Melbourne International Comedy Festival 2013
Just the Two of Each of Us
The Pajama Men. Arts Centre Melbourne, Fairfax Studio. April 4 – 21.
The Pajama Men - that's Shenoah Allen and Mark Chavez - have been performing together in their jammies since 2000. Their latest piece Just the Two of Each of Us, here as part of the Melbourne Comedy Festival, showcases fabulous physical comedy and terrific timing, as the duo inhabit a large cast of characters, seamlessly swapping from one to the other with changes of voice, body language and physical appearance.
Both have talent in bucketloads - Allen amazes with the elasticity of his face, which is able to assume a variety of characters each so distinctive that you'd think you were watching a different actor, if not for the fact that he changes right in front of you (and retains the same jimjams throughout the gig).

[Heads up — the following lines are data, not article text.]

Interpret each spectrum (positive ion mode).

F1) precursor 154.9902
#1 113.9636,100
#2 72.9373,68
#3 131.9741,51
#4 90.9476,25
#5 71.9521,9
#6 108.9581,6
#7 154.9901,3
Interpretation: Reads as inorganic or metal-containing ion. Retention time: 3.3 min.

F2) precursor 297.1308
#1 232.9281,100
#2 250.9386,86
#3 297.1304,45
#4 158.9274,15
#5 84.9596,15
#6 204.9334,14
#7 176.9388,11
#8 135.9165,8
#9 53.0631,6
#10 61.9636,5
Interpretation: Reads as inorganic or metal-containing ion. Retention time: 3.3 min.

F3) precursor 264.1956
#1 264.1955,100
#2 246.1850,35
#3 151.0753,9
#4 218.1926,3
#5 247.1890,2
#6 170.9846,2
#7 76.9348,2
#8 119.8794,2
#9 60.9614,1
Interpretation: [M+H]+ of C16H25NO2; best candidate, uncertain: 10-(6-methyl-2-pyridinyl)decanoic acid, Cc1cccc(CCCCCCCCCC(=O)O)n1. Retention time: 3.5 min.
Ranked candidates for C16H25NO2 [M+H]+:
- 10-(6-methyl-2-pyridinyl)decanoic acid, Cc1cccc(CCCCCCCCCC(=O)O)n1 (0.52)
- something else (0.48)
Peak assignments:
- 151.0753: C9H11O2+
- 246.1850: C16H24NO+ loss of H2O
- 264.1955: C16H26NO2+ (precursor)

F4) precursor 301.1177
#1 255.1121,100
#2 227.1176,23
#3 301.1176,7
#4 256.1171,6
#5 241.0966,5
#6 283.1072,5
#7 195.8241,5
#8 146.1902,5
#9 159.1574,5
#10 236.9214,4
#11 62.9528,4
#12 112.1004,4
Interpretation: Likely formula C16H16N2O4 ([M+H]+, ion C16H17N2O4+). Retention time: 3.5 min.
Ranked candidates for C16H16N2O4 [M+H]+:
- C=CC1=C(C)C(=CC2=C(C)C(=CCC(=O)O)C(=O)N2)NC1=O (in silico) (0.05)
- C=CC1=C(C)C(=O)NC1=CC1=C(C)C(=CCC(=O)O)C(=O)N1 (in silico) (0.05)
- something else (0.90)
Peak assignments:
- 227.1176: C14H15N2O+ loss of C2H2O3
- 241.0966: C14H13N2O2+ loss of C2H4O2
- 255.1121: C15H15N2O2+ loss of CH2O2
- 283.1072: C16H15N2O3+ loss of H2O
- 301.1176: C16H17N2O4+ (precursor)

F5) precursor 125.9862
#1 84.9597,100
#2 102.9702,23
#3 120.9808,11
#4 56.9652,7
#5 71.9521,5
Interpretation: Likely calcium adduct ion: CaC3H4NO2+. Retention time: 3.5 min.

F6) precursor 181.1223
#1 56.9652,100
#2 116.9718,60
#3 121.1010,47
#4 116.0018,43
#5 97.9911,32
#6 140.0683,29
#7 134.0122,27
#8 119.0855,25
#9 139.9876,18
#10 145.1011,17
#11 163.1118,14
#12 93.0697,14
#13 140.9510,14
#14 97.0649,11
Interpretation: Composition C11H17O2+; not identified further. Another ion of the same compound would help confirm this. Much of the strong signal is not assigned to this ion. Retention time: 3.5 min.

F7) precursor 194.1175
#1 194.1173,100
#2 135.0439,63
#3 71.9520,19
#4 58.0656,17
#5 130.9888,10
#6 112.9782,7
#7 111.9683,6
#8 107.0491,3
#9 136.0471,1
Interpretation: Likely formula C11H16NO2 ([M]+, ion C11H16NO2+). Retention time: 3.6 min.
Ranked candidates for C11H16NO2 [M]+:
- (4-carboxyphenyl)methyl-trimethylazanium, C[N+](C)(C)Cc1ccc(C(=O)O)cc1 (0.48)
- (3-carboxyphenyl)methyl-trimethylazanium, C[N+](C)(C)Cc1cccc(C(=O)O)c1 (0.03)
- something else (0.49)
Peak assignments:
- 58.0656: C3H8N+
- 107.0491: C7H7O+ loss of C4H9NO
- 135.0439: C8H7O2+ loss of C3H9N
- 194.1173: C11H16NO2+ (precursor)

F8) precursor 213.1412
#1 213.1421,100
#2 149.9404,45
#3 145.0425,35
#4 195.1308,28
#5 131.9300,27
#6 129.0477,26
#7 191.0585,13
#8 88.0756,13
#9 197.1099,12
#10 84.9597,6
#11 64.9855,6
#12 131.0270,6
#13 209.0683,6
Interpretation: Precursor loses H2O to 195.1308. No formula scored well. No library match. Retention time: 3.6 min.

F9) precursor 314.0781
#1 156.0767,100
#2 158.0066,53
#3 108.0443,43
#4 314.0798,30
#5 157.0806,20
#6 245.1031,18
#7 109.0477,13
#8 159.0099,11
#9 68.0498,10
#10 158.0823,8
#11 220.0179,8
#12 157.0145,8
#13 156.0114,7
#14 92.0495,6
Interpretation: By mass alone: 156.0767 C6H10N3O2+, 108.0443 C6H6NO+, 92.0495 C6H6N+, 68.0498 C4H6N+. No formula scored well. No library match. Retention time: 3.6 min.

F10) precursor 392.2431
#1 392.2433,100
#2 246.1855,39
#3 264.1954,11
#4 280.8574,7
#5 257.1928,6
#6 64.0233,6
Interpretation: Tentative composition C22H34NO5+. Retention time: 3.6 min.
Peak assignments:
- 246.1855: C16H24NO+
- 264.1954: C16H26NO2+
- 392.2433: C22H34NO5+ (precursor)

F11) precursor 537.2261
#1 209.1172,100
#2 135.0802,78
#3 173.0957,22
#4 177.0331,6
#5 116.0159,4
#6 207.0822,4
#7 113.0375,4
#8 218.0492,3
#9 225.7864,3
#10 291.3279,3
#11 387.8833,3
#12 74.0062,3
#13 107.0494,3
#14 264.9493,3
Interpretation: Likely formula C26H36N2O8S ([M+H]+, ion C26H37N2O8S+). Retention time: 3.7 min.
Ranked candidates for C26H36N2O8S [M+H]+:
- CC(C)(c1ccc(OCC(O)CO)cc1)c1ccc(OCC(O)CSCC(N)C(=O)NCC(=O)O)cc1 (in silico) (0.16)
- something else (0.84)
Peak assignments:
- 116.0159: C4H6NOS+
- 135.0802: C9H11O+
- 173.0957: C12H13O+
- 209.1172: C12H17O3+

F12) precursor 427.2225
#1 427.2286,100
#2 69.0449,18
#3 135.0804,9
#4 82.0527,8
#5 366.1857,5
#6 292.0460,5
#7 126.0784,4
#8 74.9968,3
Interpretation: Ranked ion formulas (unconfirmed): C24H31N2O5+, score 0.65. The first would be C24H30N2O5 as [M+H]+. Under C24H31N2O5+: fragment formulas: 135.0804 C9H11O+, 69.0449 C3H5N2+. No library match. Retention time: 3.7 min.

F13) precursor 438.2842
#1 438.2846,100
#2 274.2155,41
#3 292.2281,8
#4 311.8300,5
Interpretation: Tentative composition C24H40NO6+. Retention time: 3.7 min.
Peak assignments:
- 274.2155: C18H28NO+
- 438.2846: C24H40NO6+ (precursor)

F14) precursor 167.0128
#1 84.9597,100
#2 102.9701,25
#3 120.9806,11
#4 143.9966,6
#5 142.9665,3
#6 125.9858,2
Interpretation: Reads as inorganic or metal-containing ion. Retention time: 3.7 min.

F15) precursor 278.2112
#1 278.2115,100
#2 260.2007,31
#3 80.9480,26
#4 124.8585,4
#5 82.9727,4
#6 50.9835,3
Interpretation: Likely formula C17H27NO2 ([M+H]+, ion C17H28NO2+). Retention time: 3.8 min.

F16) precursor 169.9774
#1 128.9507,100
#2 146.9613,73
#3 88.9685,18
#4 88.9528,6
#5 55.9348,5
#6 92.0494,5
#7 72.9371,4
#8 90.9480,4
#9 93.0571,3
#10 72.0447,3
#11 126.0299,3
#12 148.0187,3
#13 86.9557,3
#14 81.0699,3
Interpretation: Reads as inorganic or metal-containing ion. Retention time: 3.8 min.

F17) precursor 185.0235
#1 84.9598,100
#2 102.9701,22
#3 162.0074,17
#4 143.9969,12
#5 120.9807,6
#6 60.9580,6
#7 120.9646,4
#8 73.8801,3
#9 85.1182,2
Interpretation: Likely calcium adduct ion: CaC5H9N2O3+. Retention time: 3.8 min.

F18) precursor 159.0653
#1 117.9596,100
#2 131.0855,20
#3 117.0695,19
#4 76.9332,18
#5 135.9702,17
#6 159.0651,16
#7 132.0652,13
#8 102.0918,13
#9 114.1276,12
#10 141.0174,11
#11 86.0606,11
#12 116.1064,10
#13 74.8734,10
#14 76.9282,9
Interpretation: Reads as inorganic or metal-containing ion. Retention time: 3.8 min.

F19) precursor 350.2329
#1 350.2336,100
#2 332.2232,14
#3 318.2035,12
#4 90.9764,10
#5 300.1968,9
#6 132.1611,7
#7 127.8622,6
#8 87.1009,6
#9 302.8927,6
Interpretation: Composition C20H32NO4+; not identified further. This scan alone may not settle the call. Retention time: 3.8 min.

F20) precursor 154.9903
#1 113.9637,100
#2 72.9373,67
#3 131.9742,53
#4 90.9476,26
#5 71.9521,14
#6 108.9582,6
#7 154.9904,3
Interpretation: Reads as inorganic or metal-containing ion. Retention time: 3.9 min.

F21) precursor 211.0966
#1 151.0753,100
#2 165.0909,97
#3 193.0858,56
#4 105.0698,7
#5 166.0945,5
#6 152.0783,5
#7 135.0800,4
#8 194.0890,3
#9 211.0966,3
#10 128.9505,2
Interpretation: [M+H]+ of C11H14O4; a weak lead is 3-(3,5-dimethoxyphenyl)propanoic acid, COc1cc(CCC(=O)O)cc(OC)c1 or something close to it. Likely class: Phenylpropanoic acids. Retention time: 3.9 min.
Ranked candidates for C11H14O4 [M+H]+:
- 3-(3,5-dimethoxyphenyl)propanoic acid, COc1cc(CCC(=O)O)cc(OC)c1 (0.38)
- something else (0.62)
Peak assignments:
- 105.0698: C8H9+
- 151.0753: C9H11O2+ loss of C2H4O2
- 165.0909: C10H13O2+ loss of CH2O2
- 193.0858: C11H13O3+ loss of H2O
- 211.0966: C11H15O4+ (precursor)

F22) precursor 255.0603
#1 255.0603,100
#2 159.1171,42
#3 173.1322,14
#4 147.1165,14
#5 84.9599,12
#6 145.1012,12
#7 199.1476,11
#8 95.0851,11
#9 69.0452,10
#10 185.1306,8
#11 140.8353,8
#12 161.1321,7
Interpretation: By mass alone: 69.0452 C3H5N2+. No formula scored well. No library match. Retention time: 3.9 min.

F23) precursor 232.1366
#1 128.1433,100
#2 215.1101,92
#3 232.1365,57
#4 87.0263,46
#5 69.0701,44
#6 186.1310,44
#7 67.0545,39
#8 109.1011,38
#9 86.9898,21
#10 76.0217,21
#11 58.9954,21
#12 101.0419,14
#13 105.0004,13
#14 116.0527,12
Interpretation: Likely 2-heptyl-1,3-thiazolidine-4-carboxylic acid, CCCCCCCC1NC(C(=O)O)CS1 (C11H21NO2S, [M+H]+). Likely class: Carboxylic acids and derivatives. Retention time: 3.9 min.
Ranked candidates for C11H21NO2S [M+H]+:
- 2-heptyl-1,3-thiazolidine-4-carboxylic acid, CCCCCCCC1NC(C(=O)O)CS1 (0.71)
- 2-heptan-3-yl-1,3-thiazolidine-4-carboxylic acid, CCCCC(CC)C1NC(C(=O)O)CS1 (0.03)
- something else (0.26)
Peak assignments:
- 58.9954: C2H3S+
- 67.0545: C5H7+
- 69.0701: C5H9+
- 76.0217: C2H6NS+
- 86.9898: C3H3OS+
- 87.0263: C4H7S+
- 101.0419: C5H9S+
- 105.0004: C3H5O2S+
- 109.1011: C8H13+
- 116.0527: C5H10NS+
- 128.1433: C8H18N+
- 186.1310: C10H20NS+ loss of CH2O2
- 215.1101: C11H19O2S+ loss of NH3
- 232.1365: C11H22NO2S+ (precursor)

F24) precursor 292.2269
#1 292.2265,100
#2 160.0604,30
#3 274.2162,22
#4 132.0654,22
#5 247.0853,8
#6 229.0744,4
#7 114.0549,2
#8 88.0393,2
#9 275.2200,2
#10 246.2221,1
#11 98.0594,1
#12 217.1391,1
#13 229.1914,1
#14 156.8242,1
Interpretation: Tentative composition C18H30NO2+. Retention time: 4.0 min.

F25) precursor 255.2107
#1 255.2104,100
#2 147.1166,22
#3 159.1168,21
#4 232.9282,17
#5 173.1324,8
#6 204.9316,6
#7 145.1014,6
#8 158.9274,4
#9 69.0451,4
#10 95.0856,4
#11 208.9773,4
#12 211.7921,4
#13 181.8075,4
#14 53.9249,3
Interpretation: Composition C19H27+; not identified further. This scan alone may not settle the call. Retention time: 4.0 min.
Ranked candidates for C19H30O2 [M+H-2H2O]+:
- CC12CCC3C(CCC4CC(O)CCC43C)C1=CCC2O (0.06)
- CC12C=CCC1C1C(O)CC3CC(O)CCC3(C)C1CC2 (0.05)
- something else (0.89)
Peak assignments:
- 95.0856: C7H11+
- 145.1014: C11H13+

Chavez, the more deadpan of the two, is just as funny in his own right. Put them together and you have a terrific show, full of off-the-wall humour, stunning punning, and even a bizarre narrative thread to tie all their oddball characters together in an entertaining if hard to follow story involving the return of a mythical beast after 700 years.
The pair perform the entire show with the most meager of props – two chairs, in fact. Everything else they need is mimed, often to the accompaniment of mouthmade sound effects. Their big western man astride his motorcycle is a sight to behold. The pace is rapid-fire and quite a bit of ad libbing seemed to be going on – to the delight of the audience. And there’s no doubt how hard both men were working – the sheer physicality of their performance required plenty of energy. It’s a fantastically fun night from two dedicated performers at the top of their form.
2 Ukuleles and a Cello. Caz Reitops Dirty Secrets, Collingwood. 3 April – 21 April.
In a Collingwood Basement.
Three people with comedic intent, two ukuleles and a cello, a classy looping pedal, and an audience prepared to participate in the basement of a bar in Collingwood is an interesting mix.